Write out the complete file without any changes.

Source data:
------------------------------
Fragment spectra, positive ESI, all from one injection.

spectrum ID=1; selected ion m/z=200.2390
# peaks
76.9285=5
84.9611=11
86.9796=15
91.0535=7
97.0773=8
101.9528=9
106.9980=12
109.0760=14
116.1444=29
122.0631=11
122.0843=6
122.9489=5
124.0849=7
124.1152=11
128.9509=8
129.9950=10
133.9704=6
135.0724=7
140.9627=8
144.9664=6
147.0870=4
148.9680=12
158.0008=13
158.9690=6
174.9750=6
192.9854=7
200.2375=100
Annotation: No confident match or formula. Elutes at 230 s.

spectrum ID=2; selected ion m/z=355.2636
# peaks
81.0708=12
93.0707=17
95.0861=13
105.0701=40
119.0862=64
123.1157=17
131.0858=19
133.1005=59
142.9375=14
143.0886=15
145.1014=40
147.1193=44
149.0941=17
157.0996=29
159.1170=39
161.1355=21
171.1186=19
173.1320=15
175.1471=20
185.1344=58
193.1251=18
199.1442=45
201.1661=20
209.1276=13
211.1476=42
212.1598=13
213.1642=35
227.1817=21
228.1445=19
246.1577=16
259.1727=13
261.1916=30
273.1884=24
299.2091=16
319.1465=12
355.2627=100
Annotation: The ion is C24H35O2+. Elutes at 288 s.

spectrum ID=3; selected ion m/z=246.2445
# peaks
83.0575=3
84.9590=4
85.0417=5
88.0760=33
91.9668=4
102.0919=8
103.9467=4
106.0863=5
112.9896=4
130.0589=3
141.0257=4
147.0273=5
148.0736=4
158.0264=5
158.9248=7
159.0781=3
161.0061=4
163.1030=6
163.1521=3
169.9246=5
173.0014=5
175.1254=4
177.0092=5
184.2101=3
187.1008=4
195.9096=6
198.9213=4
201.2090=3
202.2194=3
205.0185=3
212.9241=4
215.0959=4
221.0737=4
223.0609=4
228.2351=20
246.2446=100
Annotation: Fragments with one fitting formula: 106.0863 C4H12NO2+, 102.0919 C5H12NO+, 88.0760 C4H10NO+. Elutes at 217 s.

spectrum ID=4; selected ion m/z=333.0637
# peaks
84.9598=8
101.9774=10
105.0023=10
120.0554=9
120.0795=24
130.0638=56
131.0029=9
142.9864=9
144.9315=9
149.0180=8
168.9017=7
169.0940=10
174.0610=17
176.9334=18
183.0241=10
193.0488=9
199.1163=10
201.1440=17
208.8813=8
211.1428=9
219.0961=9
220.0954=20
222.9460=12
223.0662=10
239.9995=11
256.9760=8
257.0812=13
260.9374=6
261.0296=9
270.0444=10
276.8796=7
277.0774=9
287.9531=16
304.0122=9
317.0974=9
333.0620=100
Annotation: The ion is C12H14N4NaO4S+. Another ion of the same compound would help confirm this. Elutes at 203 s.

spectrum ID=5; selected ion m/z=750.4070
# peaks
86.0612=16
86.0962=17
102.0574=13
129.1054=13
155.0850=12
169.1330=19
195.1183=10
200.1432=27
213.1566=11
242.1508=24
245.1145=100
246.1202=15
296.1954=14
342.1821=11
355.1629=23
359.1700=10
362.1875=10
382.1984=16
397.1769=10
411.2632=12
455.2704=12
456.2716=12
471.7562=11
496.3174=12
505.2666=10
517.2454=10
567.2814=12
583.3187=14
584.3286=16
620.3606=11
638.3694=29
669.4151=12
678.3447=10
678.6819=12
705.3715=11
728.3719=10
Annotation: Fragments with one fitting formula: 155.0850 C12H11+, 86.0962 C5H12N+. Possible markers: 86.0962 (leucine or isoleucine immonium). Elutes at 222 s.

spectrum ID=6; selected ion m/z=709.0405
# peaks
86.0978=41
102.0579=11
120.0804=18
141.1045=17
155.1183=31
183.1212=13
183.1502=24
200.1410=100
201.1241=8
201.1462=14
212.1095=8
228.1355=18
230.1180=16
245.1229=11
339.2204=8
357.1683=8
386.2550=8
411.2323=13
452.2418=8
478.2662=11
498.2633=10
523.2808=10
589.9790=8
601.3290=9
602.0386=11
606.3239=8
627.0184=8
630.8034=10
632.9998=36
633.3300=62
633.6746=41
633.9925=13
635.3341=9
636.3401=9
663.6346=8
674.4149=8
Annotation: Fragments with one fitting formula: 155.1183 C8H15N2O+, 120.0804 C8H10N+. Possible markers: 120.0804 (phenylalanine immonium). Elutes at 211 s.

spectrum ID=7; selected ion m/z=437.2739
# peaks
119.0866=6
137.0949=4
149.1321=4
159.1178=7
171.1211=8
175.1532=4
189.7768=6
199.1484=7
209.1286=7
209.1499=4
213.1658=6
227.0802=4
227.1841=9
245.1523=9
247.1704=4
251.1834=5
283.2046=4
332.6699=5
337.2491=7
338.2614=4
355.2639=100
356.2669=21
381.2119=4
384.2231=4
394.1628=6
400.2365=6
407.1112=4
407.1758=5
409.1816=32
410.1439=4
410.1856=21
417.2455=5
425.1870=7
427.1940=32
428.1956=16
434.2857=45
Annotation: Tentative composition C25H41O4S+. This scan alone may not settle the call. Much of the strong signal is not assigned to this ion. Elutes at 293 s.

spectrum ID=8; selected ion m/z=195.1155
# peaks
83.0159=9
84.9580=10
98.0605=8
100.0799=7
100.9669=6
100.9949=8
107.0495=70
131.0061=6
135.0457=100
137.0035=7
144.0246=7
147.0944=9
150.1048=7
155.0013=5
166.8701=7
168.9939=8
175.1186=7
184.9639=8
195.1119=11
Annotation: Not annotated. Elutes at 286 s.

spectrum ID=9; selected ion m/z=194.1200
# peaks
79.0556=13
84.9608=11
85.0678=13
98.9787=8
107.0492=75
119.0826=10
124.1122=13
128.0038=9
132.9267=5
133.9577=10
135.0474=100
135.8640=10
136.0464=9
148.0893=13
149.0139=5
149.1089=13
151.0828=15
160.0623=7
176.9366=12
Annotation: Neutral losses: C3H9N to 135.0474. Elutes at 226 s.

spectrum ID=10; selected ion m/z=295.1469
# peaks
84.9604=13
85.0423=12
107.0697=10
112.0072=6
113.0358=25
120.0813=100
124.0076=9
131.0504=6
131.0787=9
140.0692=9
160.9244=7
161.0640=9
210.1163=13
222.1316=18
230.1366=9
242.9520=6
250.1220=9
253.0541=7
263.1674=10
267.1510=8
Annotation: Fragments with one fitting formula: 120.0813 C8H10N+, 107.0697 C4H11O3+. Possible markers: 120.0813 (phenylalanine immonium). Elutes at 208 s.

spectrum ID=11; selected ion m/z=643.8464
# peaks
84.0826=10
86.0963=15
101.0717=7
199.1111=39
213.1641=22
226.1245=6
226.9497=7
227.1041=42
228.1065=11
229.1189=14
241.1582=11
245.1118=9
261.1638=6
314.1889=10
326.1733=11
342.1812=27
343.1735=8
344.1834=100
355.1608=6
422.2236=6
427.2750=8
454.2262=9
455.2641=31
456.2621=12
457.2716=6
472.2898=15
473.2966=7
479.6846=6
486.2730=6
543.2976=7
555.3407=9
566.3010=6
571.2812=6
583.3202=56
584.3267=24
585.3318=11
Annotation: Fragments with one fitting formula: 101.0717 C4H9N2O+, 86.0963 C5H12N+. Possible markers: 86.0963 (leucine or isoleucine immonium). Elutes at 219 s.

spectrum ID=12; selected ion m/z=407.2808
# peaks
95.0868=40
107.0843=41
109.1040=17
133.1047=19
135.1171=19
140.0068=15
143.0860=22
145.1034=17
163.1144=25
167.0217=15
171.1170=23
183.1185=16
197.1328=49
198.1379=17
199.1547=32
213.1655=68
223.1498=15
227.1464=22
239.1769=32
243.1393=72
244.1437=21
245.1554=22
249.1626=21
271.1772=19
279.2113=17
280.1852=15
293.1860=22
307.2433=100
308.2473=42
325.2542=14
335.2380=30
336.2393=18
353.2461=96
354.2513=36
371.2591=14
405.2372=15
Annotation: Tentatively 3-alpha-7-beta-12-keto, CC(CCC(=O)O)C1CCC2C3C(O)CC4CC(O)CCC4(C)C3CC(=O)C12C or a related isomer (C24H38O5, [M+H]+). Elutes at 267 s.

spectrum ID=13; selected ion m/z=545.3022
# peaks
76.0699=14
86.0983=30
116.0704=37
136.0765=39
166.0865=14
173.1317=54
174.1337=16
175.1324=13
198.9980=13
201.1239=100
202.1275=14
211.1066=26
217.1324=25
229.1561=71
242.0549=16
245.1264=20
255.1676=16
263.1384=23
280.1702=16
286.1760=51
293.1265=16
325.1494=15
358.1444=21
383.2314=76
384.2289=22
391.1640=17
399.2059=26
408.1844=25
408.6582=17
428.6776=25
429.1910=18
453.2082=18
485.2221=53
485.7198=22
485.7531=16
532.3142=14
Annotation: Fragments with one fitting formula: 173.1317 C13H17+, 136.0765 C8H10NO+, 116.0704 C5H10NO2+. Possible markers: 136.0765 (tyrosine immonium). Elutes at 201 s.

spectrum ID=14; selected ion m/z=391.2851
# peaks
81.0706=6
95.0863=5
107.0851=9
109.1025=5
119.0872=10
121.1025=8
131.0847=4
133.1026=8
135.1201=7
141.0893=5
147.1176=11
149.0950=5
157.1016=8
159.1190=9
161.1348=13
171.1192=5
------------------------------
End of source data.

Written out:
Fragment spectra, positive ESI, all from one injection.

spectrum ID=1; selected ion m/z=200.2390
# peaks
76.9285=5
84.9611=11
86.9796=15
91.0535=7
97.0773=8
101.9528=9
106.9980=12
109.0760=14
116.1444=29
122.0631=11
122.0843=6
122.9489=5
124.0849=7
124.1152=11
128.9509=8
129.9950=10
133.9704=6
135.0724=7
140.9627=8
144.9664=6
147.0870=4
148.9680=12
158.0008=13
158.9690=6
174.9750=6
192.9854=7
200.2375=100
Annotation: No confident match or formula. Elutes at 230 s.

spectrum ID=2; selected ion m/z=355.2636
# peaks
81.0708=12
93.0707=17
95.0861=13
105.0701=40
119.0862=64
123.1157=17
131.0858=19
133.1005=59
142.9375=14
143.0886=15
145.1014=40
147.1193=44
149.0941=17
157.0996=29
159.1170=39
161.1355=21
171.1186=19
173.1320=15
175.1471=20
185.1344=58
193.1251=18
199.1442=45
201.1661=20
209.1276=13
211.1476=42
212.1598=13
213.1642=35
227.1817=21
228.1445=19
246.1577=16
259.1727=13
261.1916=30
273.1884=24
299.2091=16
319.1465=12
355.2627=100
Annotation: The ion is C24H35O2+. Elutes at 288 s.

spectrum ID=3; selected ion m/z=246.2445
# peaks
83.0575=3
84.9590=4
85.0417=5
88.0760=33
91.9668=4
102.0919=8
103.9467=4
106.0863=5
112.9896=4
130.0589=3
141.0257=4
147.0273=5
148.0736=4
158.0264=5
158.9248=7
159.0781=3
161.0061=4
163.1030=6
163.1521=3
169.9246=5
173.0014=5
175.1254=4
177.0092=5
184.2101=3
187.1008=4
195.9096=6
198.9213=4
201.2090=3
202.2194=3
205.0185=3
212.9241=4
215.0959=4
221.0737=4
223.0609=4
228.2351=20
246.2446=100
Annotation: Fragments with one fitting formula: 106.0863 C4H12NO2+, 102.0919 C5H12NO+, 88.0760 C4H10NO+. Elutes at 217 s.

spectrum ID=4; selected ion m/z=333.0637
# peaks
84.9598=8
101.9774=10
105.0023=10
120.0554=9
120.0795=24
130.0638=56
131.0029=9
142.9864=9
144.9315=9
149.0180=8
168.9017=7
169.0940=10
174.0610=17
176.9334=18
183.0241=10
193.0488=9
199.1163=10
201.1440=17
208.8813=8
211.1428=9
219.0961=9
220.0954=20
222.9460=12
223.0662=10
239.9995=11
256.9760=8
257.0812=13
260.9374=6
261.0296=9
270.0444=10
276.8796=7
277.0774=9
287.9531=16
304.0122=9
317.0974=9
333.0620=100
Annotation: The ion is C12H14N4NaO4S+. Another ion of the same compound would help confirm this. Elutes at 203 s.

spectrum ID=5; selected ion m/z=750.4070
# peaks
86.0612=16
86.0962=17
102.0574=13
129.1054=13
155.0850=12
169.1330=19
195.1183=10
200.1432=27
213.1566=11
242.1508=24
245.1145=100
246.1202=15
296.1954=14
342.1821=11
355.1629=23
359.1700=10
362.1875=10
382.1984=16
397.1769=10
411.2632=12
455.2704=12
456.2716=12
471.7562=11
496.3174=12
505.2666=10
517.2454=10
567.2814=12
583.3187=14
584.3286=16
620.3606=11
638.3694=29
669.4151=12
678.3447=10
678.6819=12
705.3715=11
728.3719=10
Annotation: Fragments with one fitting formula: 155.0850 C12H11+, 86.0962 C5H12N+. Possible markers: 86.0962 (leucine or isoleucine immonium). Elutes at 222 s.

spectrum ID=6; selected ion m/z=709.0405
# peaks
86.0978=41
102.0579=11
120.0804=18
141.1045=17
155.1183=31
183.1212=13
183.1502=24
200.1410=100
201.1241=8
201.1462=14
212.1095=8
228.1355=18
230.1180=16
245.1229=11
339.2204=8
357.1683=8
386.2550=8
411.2323=13
452.2418=8
478.2662=11
498.2633=10
523.2808=10
589.9790=8
601.3290=9
602.0386=11
606.3239=8
627.0184=8
630.8034=10
632.9998=36
633.3300=62
633.6746=41
633.9925=13
635.3341=9
636.3401=9
663.6346=8
674.4149=8
Annotation: Fragments with one fitting formula: 155.1183 C8H15N2O+, 120.0804 C8H10N+. Possible markers: 120.0804 (phenylalanine immonium). Elutes at 211 s.

spectrum ID=7; selected ion m/z=437.2739
# peaks
119.0866=6
137.0949=4
149.1321=4
159.1178=7
171.1211=8
175.1532=4
189.7768=6
199.1484=7
209.1286=7
209.1499=4
213.1658=6
227.0802=4
227.1841=9
245.1523=9
247.1704=4
251.1834=5
283.2046=4
332.6699=5
337.2491=7
338.2614=4
355.2639=100
356.2669=21
381.2119=4
384.2231=4
394.1628=6
400.2365=6
407.1112=4
407.1758=5
409.1816=32
410.1439=4
410.1856=21
417.2455=5
425.1870=7
427.1940=32
428.1956=16
434.2857=45
Annotation: Tentative composition C25H41O4S+. This scan alone may not settle the call. Much of the strong signal is not assigned to this ion. Elutes at 293 s.

spectrum ID=8; selected ion m/z=195.1155
# peaks
83.0159=9
84.9580=10
98.0605=8
100.0799=7
100.9669=6
100.9949=8
107.0495=70
131.0061=6
135.0457=100
137.0035=7
144.0246=7
147.0944=9
150.1048=7
155.0013=5
166.8701=7
168.9939=8
175.1186=7
184.9639=8
195.1119=11
Annotation: Not annotated. Elutes at 286 s.

spectrum ID=9; selected ion m/z=194.1200
# peaks
79.0556=13
84.9608=11
85.0678=13
98.9787=8
107.0492=75
119.0826=10
124.1122=13
128.0038=9
132.9267=5
133.9577=10
135.0474=100
135.8640=10
136.0464=9
148.0893=13
149.0139=5
149.1089=13
151.0828=15
160.0623=7
176.9366=12
Annotation: Neutral losses: C3H9N to 135.0474. Elutes at 226 s.

spectrum ID=10; selected ion m/z=295.1469
# peaks
84.9604=13
85.0423=12
107.0697=10
112.0072=6
113.0358=25
120.0813=100
124.0076=9
131.0504=6
131.0787=9
140.0692=9
160.9244=7
161.0640=9
210.1163=13
222.1316=18
230.1366=9
242.9520=6
250.1220=9
253.0541=7
263.1674=10
267.1510=8
Annotation: Fragments with one fitting formula: 120.0813 C8H10N+, 107.0697 C4H11O3+. Possible markers: 120.0813 (phenylalanine immonium). Elutes at 208 s.

spectrum ID=11; selected ion m/z=643.8464
# peaks
84.0826=10
86.0963=15
101.0717=7
199.1111=39
213.1641=22
226.1245=6
226.9497=7
227.1041=42
228.1065=11
229.1189=14
241.1582=11
245.1118=9
261.1638=6
314.1889=10
326.1733=11
342.1812=27
343.1735=8
344.1834=100
355.1608=6
422.2236=6
427.2750=8
454.2262=9
455.2641=31
456.2621=12
457.2716=6
472.2898=15
473.2966=7
479.6846=6
486.2730=6
543.2976=7
555.3407=9
566.3010=6
571.2812=6
583.3202=56
584.3267=24
585.3318=11
Annotation: Fragments with one fitting formula: 101.0717 C4H9N2O+, 86.0963 C5H12N+. Possible markers: 86.0963 (leucine or isoleucine immonium). Elutes at 219 s.

spectrum ID=12; selected ion m/z=407.2808
# peaks
95.0868=40
107.0843=41
109.1040=17
133.1047=19
135.1171=19
140.0068=15
143.0860=22
145.1034=17
163.1144=25
167.0217=15
171.1170=23
183.1185=16
197.1328=49
198.1379=17
199.1547=32
213.1655=68
223.1498=15
227.1464=22
239.1769=32
243.1393=72
244.1437=21
245.1554=22
249.1626=21
271.1772=19
279.2113=17
280.1852=15
293.1860=22
307.2433=100
308.2473=42
325.2542=14
335.2380=30
336.2393=18
353.2461=96
354.2513=36
371.2591=14
405.2372=15
Annotation: Tentatively 3-alpha-7-beta-12-keto, CC(CCC(=O)O)C1CCC2C3C(O)CC4CC(O)CCC4(C)C3CC(=O)C12C or a related isomer (C24H38O5, [M+H]+). Elutes at 267 s.

spectrum ID=13; selected ion m/z=545.3022
# peaks
76.0699=14
86.0983=30
116.0704=37
136.0765=39
166.0865=14
173.1317=54
174.1337=16
175.1324=13
198.9980=13
201.1239=100
202.1275=14
211.1066=26
217.1324=25
229.1561=71
242.0549=16
245.1264=20
255.1676=16
263.1384=23
280.1702=16
286.1760=51
293.1265=16
325.1494=15
358.1444=21
383.2314=76
384.2289=22
391.1640=17
399.2059=26
408.1844=25
408.6582=17
428.6776=25
429.1910=18
453.2082=18
485.2221=53
485.7198=22
485.7531=16
532.3142=14
Annotation: Fragments with one fitting formula: 173.1317 C13H17+, 136.0765 C8H10NO+, 116.0704 C5H10NO2+. Possible markers: 136.0765 (tyrosine immonium). Elutes at 201 s.

spectrum ID=14; selected ion m/z=391.2851
# peaks
81.0706=6
95.0863=5
107.0851=9
109.1025=5
119.0872=10
121.1025=8
131.0847=4
133.1026=8
135.1201=7
141.0893=5
147.1176=11
149.0950=5
157.1016=8
159.1190=9
161.1348=13
171.1192=5